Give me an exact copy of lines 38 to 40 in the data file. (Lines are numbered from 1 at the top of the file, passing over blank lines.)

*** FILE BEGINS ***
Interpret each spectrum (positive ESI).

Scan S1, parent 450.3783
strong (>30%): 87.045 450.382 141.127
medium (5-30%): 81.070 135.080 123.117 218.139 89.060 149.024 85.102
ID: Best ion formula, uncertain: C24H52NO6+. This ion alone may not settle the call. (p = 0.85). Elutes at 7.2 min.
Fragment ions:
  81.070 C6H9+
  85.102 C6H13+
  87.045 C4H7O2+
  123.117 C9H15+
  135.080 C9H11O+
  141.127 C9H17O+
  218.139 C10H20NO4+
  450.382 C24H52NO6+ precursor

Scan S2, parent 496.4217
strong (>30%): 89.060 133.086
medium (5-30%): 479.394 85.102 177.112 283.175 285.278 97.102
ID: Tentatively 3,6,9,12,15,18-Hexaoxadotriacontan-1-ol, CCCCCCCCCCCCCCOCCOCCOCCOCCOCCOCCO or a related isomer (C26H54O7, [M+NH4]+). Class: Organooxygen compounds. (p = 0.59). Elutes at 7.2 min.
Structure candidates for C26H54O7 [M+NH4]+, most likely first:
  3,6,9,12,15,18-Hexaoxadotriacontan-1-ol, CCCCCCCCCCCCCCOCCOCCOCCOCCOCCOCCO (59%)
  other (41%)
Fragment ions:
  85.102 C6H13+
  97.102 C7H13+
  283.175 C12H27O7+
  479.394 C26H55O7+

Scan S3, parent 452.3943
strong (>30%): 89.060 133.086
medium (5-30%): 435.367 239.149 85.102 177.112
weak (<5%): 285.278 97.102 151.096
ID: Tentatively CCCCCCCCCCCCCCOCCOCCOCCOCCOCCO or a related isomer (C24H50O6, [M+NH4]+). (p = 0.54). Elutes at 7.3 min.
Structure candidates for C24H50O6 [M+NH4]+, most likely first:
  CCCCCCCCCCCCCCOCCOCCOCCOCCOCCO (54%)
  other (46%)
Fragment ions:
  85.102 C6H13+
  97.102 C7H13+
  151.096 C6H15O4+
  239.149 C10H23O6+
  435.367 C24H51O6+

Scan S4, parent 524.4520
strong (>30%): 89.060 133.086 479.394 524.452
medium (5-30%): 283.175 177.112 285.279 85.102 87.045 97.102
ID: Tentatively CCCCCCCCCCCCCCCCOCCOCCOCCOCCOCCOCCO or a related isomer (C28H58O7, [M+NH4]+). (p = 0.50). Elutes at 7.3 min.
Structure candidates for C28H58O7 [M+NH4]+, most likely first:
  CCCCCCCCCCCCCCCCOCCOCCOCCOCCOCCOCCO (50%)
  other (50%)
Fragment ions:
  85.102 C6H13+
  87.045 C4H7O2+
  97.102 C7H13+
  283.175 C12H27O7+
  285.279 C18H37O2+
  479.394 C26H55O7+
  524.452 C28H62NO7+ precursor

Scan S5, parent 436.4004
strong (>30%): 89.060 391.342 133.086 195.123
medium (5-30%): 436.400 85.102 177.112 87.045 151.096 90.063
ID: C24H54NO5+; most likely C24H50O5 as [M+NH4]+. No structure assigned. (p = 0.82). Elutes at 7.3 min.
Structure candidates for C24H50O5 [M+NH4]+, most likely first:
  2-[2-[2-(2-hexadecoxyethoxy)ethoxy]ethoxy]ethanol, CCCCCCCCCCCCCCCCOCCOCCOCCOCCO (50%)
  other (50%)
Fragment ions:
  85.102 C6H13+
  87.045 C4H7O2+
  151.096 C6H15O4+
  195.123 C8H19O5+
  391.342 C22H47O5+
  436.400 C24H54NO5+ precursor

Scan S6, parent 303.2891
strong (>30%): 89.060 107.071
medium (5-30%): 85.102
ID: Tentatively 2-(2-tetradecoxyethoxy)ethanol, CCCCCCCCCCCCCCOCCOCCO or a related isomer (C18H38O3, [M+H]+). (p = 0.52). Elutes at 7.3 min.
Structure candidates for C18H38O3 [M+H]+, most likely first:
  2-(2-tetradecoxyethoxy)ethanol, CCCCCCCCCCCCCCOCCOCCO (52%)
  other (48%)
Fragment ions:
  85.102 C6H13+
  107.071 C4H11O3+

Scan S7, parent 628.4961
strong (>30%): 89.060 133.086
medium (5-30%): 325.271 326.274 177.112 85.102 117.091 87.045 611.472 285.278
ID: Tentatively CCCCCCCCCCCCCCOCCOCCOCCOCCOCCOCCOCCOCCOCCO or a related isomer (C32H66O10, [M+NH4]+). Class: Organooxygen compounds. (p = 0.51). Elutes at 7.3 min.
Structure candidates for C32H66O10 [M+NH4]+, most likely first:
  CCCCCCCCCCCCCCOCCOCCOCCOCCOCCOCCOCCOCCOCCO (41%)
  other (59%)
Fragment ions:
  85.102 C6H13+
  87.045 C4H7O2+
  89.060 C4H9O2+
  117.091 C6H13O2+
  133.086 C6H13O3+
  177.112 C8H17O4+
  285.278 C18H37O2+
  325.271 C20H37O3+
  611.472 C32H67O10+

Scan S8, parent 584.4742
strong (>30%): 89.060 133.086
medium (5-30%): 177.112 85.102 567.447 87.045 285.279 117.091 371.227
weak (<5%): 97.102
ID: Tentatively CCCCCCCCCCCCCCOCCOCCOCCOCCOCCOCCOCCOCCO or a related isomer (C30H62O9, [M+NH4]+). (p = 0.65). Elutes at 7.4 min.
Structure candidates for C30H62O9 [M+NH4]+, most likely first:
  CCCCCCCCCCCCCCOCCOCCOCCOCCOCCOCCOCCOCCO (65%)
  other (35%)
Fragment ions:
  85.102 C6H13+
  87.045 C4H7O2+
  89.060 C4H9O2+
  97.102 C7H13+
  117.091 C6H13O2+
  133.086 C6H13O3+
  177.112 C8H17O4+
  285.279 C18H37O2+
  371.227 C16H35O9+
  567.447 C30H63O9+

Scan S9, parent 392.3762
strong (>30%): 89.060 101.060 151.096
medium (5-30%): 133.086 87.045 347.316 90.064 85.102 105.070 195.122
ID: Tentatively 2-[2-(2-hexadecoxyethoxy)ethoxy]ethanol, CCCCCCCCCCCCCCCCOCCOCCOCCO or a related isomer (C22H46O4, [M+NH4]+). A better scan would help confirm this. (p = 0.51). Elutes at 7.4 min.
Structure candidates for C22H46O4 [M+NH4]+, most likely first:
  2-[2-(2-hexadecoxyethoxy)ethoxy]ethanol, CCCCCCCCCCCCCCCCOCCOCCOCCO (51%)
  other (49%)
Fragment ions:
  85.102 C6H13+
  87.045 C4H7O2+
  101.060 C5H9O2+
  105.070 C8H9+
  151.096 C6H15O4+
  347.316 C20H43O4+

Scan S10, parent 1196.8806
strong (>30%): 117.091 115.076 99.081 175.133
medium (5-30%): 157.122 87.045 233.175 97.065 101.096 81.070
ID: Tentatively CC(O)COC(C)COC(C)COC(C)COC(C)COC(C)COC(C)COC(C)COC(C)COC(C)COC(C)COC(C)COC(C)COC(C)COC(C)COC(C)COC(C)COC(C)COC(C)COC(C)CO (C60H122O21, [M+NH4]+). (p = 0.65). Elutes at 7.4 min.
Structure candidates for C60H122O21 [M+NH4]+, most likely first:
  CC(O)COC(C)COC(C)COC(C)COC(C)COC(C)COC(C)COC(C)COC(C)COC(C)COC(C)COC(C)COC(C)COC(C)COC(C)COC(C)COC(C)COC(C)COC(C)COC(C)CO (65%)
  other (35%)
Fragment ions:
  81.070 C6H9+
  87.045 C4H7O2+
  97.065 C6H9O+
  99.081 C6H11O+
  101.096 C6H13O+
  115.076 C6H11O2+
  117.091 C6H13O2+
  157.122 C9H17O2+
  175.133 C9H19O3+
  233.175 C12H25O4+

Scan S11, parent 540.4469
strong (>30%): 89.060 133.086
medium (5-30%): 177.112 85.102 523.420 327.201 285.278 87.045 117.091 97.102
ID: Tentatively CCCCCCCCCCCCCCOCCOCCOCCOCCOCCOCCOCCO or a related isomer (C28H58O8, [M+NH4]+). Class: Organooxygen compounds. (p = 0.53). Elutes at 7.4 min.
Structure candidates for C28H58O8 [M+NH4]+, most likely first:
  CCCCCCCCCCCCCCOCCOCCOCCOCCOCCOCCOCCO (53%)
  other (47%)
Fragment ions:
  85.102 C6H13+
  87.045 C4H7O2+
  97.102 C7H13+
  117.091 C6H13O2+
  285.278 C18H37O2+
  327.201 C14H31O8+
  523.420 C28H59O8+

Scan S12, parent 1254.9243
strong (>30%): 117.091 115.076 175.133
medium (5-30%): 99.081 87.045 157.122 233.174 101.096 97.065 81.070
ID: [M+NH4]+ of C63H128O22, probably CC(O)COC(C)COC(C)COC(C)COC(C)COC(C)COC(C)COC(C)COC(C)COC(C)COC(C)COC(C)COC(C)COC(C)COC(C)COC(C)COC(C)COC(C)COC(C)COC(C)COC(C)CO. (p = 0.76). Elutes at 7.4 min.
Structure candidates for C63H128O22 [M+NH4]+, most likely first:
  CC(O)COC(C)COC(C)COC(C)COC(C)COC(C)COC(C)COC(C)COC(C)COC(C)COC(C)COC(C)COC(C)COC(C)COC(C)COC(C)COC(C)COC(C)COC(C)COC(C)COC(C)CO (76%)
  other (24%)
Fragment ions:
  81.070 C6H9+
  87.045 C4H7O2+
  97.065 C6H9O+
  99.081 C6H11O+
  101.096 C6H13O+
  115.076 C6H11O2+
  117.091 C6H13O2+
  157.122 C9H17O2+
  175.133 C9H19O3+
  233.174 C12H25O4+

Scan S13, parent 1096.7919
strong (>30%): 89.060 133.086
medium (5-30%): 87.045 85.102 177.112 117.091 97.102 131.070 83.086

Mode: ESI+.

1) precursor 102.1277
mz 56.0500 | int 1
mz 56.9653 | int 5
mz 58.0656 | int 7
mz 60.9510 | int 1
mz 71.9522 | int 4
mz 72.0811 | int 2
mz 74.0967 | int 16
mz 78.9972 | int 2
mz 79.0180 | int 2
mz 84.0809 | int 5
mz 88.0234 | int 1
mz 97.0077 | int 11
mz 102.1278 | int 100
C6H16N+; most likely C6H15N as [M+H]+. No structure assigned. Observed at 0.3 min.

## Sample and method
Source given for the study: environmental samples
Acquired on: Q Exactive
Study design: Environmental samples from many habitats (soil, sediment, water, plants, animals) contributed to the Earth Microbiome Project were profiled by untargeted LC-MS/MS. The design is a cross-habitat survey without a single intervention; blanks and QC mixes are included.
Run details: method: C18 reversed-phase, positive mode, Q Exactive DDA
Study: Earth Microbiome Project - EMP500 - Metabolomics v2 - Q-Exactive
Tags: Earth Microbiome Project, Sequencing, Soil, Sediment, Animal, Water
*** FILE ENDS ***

  151.096 C6H15O4+
  239.149 C10H23O6+
  435.367 C24H51O6+